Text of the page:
District judge postpones Texas woman's execution

Associated Press
File - This undated file photo provided by the Texas Department of Criminal Justice shows Kimberly McCarthy. She is scheduled to be executed Tuesday, Jan. 29, 2013 for the July 1997 killing of retired college professor Dorothy Booth during a robbery. McCarthy's execution would be the first of a woman in Texas in more than eight years and the fourth overall in the state, where the 492 prisoners put to death since capital punishment resumed in Texas 30 years ago make it the nation's most active death penalty state. (AP Photo/Texas Department of Criminal Justice, File)

HUNTSVILLE, Texas (AP) — A Dallas judge has halted the scheduled execution of a Texas woman that was set for Tuesday evening. She would have been the first woman put to death in the U.S. in three years.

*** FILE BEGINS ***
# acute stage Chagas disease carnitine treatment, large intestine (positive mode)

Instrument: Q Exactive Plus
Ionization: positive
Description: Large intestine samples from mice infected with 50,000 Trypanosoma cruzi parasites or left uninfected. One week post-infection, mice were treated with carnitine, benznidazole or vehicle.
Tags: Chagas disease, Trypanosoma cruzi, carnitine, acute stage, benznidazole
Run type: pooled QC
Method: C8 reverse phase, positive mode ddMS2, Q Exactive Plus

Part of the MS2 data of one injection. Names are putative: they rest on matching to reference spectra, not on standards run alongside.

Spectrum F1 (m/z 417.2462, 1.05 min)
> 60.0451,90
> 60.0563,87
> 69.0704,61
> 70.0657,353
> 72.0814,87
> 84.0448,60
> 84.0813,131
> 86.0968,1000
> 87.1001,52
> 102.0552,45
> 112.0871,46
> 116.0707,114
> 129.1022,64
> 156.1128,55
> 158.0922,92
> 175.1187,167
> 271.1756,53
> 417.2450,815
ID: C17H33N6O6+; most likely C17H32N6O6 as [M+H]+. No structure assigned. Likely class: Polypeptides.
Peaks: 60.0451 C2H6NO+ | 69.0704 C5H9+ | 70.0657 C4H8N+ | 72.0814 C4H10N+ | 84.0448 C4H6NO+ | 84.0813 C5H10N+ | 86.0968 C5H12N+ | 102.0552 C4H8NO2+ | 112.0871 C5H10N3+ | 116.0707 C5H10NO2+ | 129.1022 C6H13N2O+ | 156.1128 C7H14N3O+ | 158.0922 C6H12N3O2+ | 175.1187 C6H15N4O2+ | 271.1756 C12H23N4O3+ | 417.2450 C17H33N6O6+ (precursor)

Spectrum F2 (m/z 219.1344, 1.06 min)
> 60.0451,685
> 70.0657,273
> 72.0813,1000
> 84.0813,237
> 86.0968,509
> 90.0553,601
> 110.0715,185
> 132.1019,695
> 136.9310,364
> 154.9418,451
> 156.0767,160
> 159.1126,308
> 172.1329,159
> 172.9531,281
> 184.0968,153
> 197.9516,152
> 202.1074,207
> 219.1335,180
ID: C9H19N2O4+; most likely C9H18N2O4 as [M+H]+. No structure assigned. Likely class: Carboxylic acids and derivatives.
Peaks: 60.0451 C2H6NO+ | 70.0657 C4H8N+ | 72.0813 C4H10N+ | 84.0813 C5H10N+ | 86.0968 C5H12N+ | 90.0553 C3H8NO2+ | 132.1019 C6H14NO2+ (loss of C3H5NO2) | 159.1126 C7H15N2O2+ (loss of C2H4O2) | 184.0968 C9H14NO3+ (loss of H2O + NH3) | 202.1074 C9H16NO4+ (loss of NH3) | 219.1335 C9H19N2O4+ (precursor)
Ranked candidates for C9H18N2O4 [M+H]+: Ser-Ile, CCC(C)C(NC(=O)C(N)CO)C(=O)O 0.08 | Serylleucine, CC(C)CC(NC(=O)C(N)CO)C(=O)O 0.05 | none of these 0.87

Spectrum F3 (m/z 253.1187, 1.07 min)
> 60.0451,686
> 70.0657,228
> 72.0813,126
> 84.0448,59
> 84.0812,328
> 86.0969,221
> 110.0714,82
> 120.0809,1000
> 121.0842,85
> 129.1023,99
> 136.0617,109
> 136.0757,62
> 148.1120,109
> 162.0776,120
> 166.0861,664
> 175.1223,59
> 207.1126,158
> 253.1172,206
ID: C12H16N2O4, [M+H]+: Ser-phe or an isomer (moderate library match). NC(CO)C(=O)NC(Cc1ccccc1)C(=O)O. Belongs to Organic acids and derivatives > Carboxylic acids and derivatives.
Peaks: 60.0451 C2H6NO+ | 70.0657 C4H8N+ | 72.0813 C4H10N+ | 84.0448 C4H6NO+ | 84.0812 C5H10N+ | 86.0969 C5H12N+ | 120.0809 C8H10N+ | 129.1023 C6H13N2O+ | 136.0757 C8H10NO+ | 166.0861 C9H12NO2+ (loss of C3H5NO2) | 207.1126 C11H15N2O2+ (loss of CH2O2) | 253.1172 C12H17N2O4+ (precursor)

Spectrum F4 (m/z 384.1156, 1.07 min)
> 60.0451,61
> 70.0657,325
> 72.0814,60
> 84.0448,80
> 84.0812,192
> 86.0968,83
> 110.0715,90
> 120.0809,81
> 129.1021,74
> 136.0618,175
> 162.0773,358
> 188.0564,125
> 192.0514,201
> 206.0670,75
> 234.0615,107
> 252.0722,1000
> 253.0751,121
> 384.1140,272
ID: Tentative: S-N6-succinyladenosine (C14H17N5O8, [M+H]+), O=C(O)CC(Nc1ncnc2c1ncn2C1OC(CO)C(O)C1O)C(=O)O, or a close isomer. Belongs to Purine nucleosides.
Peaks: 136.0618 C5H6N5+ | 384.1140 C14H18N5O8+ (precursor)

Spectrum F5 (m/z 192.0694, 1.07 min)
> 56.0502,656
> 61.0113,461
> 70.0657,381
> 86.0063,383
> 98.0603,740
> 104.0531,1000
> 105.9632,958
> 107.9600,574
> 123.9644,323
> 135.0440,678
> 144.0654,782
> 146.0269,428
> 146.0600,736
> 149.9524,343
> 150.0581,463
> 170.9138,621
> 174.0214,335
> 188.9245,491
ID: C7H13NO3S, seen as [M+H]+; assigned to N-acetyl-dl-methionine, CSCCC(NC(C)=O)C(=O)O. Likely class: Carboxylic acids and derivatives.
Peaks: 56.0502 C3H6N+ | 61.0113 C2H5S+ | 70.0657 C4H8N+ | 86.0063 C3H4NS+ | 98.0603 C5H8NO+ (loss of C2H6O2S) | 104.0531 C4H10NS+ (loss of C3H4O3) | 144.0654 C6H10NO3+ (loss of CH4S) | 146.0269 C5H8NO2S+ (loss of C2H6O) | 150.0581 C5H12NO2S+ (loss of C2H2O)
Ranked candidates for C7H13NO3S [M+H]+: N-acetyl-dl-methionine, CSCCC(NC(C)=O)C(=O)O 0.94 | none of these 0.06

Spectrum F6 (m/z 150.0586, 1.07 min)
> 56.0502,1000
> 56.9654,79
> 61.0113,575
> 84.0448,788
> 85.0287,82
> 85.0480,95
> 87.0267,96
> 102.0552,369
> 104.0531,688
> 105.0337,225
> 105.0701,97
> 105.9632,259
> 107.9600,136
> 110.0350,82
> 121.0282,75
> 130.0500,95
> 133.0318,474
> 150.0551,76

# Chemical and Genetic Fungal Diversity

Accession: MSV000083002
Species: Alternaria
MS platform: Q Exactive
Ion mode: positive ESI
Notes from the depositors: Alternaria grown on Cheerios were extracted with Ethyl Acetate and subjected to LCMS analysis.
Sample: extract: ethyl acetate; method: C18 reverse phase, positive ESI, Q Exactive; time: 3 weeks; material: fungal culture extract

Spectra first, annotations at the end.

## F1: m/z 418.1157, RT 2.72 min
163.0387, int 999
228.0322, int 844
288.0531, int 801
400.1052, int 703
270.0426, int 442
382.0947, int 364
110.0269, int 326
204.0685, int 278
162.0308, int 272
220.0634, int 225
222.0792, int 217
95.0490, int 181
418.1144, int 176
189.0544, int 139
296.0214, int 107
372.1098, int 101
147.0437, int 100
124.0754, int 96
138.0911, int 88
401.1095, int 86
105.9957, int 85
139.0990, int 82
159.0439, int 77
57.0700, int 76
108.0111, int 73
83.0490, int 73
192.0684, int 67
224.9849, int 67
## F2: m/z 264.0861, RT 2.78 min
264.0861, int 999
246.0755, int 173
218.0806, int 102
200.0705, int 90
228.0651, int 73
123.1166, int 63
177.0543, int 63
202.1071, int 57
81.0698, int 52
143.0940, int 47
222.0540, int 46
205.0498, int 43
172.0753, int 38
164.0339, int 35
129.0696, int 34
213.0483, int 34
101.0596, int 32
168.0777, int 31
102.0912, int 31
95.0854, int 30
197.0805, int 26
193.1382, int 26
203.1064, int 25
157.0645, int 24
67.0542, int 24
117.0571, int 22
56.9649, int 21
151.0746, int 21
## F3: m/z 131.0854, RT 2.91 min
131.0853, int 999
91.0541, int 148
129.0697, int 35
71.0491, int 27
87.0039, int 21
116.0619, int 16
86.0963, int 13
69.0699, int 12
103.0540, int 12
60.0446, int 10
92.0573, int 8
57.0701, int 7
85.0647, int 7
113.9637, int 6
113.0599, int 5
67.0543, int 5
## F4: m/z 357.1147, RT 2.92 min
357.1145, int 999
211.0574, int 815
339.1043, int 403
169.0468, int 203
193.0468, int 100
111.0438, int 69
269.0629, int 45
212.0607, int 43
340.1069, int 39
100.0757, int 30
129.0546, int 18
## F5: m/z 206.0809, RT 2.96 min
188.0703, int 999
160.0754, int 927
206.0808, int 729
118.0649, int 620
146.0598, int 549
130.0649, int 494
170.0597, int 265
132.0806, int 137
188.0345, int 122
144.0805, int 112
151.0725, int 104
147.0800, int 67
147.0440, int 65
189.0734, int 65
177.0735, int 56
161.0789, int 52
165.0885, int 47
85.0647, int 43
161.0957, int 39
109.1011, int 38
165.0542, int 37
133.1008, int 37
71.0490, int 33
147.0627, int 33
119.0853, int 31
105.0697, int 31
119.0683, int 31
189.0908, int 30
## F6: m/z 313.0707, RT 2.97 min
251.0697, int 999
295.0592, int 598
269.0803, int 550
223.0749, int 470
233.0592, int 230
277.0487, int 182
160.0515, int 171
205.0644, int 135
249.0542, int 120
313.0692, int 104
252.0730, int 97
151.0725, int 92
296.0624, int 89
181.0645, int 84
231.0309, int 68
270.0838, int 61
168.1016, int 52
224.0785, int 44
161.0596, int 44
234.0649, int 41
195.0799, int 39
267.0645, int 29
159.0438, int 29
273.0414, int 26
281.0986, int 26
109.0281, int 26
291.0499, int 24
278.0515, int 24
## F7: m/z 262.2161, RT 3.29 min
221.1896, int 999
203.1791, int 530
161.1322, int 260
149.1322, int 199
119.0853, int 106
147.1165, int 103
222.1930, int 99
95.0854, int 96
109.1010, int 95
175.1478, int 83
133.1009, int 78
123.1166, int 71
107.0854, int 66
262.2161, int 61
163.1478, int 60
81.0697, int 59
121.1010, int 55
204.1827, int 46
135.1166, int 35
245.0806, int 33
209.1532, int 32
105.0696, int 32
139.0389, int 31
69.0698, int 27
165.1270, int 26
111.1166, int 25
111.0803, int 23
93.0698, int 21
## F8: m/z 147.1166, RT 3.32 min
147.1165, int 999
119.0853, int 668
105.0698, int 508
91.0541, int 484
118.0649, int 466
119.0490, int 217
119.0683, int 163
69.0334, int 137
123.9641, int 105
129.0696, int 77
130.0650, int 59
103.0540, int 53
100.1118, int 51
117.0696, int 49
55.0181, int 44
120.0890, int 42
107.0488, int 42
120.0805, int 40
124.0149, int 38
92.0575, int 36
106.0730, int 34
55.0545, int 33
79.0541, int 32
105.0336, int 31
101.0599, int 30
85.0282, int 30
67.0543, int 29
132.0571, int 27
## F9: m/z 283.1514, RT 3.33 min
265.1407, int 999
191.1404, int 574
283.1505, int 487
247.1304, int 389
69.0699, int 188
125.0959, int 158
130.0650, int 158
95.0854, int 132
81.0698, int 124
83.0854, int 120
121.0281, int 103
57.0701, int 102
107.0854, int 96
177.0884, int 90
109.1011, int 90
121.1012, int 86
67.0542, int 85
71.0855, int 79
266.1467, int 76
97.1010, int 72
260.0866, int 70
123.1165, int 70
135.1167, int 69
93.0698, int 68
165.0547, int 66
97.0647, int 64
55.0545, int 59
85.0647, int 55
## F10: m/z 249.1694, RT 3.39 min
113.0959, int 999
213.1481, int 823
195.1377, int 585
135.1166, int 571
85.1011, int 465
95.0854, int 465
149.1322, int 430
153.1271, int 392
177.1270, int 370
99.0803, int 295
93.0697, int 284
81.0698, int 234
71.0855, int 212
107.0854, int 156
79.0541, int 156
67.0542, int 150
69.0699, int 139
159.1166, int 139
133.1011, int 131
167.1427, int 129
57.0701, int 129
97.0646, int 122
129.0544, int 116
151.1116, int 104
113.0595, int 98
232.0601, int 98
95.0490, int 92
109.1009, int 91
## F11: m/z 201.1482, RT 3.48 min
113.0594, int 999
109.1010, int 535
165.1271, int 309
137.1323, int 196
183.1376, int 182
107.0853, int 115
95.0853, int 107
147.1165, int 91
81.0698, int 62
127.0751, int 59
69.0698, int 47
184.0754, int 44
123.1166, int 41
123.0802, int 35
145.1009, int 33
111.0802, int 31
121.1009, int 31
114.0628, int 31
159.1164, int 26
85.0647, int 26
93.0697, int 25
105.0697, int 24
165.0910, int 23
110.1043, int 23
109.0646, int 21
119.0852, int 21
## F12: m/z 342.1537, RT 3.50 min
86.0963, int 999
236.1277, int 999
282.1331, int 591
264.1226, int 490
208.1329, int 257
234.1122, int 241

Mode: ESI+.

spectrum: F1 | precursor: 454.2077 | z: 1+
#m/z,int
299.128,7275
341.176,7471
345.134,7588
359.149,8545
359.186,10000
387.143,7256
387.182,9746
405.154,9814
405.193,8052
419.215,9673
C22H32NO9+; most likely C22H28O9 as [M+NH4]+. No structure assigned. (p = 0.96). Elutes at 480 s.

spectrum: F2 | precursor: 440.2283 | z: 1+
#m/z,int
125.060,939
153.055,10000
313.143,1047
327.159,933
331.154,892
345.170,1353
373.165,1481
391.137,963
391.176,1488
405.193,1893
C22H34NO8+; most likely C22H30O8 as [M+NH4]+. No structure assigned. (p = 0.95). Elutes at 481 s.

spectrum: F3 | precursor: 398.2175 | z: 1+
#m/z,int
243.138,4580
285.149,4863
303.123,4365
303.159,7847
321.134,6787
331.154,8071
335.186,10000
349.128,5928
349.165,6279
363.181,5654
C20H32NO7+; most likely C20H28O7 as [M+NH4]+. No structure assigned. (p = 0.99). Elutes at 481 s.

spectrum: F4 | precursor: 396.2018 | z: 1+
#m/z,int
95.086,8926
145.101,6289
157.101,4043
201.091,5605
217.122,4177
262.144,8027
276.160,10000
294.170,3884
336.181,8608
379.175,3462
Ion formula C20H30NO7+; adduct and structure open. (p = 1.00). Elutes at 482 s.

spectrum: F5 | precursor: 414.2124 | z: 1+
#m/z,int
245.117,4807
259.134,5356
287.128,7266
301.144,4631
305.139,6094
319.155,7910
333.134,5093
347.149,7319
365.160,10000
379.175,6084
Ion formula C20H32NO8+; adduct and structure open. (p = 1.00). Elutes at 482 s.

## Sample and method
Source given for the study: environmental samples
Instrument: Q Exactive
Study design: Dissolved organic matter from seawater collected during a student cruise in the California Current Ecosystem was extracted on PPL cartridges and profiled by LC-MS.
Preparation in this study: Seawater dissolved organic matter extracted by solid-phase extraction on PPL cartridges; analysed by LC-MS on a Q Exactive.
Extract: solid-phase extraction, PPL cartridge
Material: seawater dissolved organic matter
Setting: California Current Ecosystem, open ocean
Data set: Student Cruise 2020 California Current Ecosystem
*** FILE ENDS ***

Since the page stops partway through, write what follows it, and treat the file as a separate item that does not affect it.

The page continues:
The order from state District Judge Larry Mitchell moves the execution of 51-year-old Kimberly McCarthy to April 3.

It wasn't immediately certain if the Dallas County District Attorney's office will appeal the ruling.

Lawyers for McCarthy, who is black, argued the jury that convicted and sentenced her to death was selected improperly based on race. It was made up of 11 white people and one black person.

She faced lethal injection for the 1997 beating, stabbing and robbery of a 71-year-old neighbor in Lancaster, about 15 miles south of Dallas.